She was dressed fearlessly, or maybe obliviously, with more flesh exposed than a grandmother would find appropriate or an epidemiologist would find prudent.
But, hey, this is Wynwood, hippest ZIP code in Florida and epicenter of America’s nascent Zika outbreak. “Huh? Mosquitoes?” the defiantly attired Gabby Lopez, 19, responded with a shrug. “Is that why all those TV guys are around? I thought there must have been a shooting.”
Indeed, TV trucks were lined up along Northwest Second Avenue, where the camera crews could use the iconic Wynwood Walls as a zany backdrop for the 6 o’clock news.
It was like old times, when Miami was so often central to the big national news story. Except this time, the big story was squeezed into the Wynwood arts district. Nationally televised images of old warehouses reconfigured into funky bars, restaurants and galleries, done up in wild and startling graffiti art, might have made for splendid publicity. Except for the Zika.
The square mile including Florida’s artsiest neighborhood has been saddled with the ignominious distinction as ground zero for America’s Zika outbreak, where local mosquitoes have infected at least a dozen people. (Most of the other 400 or so cases in Florida have been attributed to travelers who were infected while abroad.) The Centers for Disease Control and Prevention issued an unprecedented warning, advising pregnant women and their partners to stay the hell away from Wynwood. It was reportedly the first time the CDC has warned travelers away from an American community, artsy or otherwise.
Miami, thanks to those damn bugs, has been reduced to a kind of risky third-world status. Or maybe an otherworldly status, as national TV news audiences could watch the surreal images of masked exterminators spraying clouds of insecticide as they crept along Wynwood’s fantastical decor.
The Zika outbreak, with its awful threat to unborn children, has been devastating to Wynwood’s businesses. This in a summer when Florida tourism was already suffering from national stories about fish kills and huge, stinking, blue-green algae outbreaks clogging the polluted waterways flanking Lake Okeechobee. Destination Florida, in the summer of 2016, has begun to look like a Technicolored health hazard.
The Zika threat may be new, at least to Florida, but the state and its tourist-dependent image has suffered other, brutal, mosquito-borne horrors in the past. The Tampa Bay area, home in those days to so many frail and vulnerable retirees, suffered deadly outbreaks of mosquito-borne St. Louis encephalitis in 1959, 1960 and 1962.
In the fall of 1990, another outbreak of encephalitis spread from Indian River County through most of central and southern Florida. Eight people died, including a 62-year-old Miami woman. Some 223 infections were reported.
High school football games were rescheduled from nights to afternoons. Outdoor festivals were canceled. South Florida cities decided against luring crowds to Christmas tree lightings. The South Florida Re-enactors Association abandoned their civil war-style camps in a Broward County park and spent their nights indoors, safe from marauding mosquitoes.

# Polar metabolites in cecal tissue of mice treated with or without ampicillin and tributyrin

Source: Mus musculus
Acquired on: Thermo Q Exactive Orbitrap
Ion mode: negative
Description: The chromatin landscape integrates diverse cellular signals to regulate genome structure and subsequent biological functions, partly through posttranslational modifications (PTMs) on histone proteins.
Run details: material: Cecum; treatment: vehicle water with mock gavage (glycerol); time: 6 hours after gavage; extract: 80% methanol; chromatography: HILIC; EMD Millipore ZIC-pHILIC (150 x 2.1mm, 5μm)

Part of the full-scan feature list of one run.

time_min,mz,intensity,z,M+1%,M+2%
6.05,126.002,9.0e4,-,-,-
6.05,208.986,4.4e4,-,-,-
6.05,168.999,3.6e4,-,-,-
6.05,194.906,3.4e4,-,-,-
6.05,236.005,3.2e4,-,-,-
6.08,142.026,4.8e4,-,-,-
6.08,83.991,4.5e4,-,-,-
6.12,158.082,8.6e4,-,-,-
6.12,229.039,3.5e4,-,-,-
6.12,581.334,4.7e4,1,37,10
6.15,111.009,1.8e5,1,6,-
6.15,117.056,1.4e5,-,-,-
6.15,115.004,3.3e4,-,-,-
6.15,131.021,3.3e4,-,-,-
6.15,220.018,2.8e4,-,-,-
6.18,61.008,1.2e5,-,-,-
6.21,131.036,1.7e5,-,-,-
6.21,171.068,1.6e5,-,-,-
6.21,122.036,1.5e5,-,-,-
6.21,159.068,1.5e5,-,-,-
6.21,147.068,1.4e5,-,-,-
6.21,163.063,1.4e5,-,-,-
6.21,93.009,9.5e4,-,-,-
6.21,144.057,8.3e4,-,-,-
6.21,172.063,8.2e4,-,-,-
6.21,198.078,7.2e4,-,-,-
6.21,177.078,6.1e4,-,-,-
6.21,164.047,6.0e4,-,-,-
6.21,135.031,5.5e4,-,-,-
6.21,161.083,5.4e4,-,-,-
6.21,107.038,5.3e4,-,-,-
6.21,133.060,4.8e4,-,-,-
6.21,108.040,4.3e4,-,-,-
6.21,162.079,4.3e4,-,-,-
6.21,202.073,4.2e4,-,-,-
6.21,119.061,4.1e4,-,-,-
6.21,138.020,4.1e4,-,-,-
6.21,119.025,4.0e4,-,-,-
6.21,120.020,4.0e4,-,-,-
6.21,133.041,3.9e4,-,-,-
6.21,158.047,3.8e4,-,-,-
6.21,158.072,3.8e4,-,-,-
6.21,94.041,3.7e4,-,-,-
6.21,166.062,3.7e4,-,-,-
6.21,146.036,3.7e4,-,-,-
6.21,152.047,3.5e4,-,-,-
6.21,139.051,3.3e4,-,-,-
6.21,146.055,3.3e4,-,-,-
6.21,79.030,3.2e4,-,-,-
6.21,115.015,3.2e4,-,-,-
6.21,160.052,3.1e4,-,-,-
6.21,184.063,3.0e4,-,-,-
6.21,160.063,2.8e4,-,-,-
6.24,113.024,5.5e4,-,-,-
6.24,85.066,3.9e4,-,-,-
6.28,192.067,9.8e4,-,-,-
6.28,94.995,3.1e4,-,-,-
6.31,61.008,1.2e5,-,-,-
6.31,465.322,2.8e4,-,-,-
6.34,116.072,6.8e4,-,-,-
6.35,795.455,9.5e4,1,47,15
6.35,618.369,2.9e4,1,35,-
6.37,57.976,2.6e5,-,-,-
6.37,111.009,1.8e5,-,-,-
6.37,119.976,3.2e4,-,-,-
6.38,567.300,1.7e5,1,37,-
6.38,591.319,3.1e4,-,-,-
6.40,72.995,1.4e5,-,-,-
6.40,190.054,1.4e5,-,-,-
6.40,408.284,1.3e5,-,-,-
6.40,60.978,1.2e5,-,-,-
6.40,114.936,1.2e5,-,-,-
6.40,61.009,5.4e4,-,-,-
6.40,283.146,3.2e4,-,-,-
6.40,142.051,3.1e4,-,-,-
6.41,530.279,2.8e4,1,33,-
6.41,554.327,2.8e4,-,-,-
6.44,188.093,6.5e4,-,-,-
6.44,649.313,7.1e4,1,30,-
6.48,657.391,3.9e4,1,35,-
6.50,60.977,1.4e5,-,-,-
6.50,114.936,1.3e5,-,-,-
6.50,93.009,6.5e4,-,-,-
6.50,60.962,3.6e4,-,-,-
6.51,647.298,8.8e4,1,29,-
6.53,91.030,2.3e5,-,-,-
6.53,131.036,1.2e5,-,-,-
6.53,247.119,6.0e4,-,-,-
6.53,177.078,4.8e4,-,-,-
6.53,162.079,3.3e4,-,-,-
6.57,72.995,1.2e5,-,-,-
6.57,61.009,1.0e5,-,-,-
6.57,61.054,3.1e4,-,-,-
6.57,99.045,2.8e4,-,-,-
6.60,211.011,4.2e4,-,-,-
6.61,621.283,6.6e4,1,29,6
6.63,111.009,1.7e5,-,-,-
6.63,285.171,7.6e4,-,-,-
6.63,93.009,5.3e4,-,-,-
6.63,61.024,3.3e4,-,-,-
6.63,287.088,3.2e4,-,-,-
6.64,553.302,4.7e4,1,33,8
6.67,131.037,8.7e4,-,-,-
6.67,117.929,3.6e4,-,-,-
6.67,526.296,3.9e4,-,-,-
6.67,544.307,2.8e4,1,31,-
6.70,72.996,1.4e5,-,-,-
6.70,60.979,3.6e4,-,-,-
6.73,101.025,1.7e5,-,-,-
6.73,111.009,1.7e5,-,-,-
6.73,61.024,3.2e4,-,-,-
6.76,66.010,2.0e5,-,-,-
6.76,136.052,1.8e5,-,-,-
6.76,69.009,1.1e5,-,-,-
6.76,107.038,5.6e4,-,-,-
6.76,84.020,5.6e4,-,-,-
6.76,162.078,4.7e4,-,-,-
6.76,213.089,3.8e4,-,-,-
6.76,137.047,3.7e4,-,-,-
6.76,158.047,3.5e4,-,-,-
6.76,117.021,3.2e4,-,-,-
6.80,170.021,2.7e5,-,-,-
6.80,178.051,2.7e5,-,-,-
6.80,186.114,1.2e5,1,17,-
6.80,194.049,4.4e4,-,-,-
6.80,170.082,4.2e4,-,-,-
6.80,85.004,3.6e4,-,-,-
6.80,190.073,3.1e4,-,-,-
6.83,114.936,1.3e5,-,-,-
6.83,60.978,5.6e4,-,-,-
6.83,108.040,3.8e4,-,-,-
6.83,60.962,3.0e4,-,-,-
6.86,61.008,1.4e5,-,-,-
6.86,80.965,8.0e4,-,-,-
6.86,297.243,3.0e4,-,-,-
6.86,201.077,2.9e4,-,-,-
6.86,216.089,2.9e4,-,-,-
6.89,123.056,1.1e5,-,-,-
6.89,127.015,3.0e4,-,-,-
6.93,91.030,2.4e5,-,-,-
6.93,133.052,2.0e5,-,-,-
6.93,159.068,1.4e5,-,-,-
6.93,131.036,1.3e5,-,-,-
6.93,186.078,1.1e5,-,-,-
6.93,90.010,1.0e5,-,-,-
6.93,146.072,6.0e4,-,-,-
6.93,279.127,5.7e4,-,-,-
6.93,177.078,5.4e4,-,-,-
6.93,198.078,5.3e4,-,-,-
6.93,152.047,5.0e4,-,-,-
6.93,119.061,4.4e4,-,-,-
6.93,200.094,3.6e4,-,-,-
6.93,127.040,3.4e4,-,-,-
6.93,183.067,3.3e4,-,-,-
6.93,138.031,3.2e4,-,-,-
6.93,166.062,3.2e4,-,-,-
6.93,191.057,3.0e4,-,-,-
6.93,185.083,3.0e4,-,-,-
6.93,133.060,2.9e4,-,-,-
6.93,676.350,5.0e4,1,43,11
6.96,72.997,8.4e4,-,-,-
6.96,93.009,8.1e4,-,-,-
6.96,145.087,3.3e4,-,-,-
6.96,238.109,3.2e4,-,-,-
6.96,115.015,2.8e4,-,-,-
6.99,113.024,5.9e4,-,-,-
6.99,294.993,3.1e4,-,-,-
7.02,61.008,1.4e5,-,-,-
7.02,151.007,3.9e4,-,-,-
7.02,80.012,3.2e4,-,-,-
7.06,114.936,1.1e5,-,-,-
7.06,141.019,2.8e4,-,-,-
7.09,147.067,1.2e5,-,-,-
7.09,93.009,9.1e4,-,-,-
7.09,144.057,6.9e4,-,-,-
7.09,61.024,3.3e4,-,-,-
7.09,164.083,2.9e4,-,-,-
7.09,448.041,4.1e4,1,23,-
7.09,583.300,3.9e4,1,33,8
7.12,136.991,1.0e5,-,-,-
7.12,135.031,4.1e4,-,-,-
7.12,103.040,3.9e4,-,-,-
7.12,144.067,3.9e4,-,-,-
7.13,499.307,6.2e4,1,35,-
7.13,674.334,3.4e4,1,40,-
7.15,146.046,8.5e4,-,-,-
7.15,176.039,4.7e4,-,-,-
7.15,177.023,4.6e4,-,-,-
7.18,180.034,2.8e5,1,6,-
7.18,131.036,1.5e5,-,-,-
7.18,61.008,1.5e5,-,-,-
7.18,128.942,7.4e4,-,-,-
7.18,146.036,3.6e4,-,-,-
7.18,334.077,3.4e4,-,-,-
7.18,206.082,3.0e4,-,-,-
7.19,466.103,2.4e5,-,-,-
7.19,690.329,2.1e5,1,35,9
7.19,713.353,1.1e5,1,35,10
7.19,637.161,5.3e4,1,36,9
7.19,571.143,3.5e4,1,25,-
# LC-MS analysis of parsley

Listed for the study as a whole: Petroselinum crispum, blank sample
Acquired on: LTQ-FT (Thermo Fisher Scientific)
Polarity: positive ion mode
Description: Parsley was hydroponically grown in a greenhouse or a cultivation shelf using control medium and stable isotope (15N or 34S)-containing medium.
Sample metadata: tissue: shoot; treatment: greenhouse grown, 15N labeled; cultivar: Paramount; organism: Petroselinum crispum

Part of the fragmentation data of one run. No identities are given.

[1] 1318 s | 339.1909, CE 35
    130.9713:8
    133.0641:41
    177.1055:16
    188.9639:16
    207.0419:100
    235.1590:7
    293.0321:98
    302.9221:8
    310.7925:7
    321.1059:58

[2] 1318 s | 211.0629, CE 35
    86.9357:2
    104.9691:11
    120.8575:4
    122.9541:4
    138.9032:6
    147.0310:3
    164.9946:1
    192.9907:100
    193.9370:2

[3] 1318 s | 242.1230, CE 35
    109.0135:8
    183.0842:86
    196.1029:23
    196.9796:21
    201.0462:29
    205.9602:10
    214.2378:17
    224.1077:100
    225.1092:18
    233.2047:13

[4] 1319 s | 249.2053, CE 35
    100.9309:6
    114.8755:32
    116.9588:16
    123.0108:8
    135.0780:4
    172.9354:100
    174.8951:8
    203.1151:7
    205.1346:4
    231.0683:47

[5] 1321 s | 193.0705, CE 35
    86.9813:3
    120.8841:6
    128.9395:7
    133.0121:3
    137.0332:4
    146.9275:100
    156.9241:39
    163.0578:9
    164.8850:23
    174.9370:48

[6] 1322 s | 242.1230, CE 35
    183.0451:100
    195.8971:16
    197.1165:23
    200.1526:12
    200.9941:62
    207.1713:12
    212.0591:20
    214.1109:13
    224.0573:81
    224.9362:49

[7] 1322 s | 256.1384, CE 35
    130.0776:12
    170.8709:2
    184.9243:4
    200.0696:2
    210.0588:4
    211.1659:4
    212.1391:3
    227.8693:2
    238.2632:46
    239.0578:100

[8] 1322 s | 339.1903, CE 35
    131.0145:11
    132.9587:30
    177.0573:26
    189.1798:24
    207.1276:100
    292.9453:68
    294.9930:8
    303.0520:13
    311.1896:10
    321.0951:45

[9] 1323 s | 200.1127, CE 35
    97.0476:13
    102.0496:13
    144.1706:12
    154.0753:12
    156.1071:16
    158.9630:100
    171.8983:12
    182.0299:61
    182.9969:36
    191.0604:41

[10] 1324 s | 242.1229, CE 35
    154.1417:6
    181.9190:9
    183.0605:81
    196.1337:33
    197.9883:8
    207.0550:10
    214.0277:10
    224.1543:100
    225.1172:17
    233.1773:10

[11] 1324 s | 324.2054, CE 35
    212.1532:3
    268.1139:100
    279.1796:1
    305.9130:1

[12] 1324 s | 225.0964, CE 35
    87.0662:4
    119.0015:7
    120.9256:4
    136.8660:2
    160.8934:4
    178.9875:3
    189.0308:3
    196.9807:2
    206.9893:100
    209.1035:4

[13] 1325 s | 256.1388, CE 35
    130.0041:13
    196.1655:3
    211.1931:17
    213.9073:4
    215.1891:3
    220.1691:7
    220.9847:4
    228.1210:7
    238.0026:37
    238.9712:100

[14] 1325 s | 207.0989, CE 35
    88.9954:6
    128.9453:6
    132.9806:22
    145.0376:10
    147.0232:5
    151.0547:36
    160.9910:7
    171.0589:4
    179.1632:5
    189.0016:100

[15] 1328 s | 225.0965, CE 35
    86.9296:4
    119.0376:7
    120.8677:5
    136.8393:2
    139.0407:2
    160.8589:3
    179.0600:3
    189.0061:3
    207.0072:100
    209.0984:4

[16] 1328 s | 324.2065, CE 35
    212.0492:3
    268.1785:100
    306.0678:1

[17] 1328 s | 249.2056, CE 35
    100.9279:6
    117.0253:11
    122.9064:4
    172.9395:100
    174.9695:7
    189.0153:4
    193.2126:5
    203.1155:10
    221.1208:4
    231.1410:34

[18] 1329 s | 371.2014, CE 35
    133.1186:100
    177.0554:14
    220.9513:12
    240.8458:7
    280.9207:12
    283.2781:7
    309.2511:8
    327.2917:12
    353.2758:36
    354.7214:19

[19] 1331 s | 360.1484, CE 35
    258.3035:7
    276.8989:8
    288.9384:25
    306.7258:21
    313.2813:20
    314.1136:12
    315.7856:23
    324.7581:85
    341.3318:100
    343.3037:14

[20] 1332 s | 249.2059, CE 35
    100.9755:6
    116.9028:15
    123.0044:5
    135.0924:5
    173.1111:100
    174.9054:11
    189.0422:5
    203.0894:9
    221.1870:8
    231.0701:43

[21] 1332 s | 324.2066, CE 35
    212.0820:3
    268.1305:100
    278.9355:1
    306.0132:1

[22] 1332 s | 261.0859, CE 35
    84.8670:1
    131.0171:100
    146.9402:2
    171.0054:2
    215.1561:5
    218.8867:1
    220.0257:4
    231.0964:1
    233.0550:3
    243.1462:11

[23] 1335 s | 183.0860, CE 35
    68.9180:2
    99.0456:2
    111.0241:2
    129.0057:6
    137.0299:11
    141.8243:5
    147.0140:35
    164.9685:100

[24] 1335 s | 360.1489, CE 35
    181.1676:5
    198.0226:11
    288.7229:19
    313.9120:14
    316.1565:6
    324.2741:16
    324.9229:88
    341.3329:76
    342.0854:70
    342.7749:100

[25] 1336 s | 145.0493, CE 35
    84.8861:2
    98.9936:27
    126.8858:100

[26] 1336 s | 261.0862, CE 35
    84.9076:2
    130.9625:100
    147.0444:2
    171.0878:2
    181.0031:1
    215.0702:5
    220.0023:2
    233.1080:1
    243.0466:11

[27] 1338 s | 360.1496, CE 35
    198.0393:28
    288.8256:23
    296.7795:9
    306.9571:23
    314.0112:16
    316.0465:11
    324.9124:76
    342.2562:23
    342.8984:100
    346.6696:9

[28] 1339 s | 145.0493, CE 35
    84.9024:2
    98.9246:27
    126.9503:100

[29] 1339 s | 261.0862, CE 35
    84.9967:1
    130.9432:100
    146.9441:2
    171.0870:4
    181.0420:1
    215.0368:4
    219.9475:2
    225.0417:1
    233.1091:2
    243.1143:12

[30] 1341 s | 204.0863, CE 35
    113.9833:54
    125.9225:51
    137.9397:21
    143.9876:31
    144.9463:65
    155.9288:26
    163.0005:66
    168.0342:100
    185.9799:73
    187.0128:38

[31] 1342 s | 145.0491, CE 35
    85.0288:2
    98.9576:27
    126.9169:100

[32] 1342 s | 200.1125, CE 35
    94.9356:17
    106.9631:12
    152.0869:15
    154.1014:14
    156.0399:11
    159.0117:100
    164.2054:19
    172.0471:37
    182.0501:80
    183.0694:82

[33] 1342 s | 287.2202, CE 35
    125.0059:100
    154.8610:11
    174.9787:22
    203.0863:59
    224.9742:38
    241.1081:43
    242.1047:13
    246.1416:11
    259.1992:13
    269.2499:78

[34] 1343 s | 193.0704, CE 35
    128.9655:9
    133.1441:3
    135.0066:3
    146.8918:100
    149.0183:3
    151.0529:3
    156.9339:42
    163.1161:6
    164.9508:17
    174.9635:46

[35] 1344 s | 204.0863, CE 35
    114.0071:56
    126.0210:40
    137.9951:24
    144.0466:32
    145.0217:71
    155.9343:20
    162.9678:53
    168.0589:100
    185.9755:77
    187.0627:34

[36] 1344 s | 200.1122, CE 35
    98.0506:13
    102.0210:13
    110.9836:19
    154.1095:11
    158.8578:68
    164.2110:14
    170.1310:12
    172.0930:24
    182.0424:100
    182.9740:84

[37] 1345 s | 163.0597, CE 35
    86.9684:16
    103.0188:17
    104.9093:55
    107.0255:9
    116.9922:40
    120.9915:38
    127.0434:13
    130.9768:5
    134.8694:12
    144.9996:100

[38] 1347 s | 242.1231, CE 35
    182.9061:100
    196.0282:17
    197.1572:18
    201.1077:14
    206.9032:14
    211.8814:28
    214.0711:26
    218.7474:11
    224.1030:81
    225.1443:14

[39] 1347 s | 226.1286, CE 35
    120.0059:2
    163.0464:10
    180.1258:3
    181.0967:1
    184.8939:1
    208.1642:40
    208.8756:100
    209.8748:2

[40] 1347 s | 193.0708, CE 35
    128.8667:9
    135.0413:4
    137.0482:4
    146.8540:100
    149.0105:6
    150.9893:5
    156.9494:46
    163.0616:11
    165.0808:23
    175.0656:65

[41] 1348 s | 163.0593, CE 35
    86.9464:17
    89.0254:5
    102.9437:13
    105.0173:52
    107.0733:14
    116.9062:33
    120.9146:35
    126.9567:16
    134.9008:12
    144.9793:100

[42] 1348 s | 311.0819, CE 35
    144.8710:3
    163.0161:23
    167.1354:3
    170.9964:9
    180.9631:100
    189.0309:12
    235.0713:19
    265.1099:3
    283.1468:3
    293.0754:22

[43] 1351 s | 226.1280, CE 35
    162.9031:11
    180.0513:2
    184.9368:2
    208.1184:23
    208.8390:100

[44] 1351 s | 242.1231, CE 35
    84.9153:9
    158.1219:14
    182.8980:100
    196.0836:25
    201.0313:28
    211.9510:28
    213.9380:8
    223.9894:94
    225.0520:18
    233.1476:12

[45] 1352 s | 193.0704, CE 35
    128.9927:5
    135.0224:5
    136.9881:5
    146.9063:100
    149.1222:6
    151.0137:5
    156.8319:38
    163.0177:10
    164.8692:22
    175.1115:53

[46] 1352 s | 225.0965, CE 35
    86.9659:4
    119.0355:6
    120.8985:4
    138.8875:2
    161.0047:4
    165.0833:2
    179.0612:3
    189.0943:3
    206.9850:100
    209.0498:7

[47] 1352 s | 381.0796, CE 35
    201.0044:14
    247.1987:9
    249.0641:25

The national and international publicity was not exactly the stuff of the chamber of commerce. British tabloids featured headlines like, “Brain-Bug Terror Strikes Brits in Florida.” The Sunday Mirror of London warned, “A killer disease caused by mosquito bites is sweeping a holiday hot spot loved by thousands of Britons.”
But by December of that year cooler, drier weather had enveloped Florida. The swarms of Culex nigripalpus mosquitoes, the encephalitis-carrying vectors, dwindled. The crisis was over in three months.
I doubt we’ll be so lucky in 2016. Our perpetually dysfunctional Congress still hasn’t managed to allocate the $1.8 billion President Barack Obama requested in February to stave off Zika and develop a vaccine. Gov. Rick Scott visited Wynwood Thursday where he reiterated a complaint about the lack of federal financial help in beating down Florida’s Zika crisis, but as Politico reported Friday, his own administration has slashed state funding for mosquito control by 40 percent. A tattooed young guy outside the Wood Tavern on Wednesday evening put all this down to a very Miami conspiracy theory. “It’s like a national plot to keep Wynwood from partying,” he said, surveying a disappointingly sparse promenade of fellow hipsters.
But it may get worse. Much worse than 1990. We now live in a modern global city dependent on commerce with Zika-stricken regions, including the travelers who’ll be returning from the Rio Olympics by way of Miami International Airport.
And Miami’s Zika outbreak (spread by the notoriously hard-to-kill Aedes aegypti mosquito) struck at the end of July, during what will likely be the hottest summer and fall on record. We’ve got months to go in mosquito season.
Who knows? With global warming, Miami’s scariest mosquito season may never end.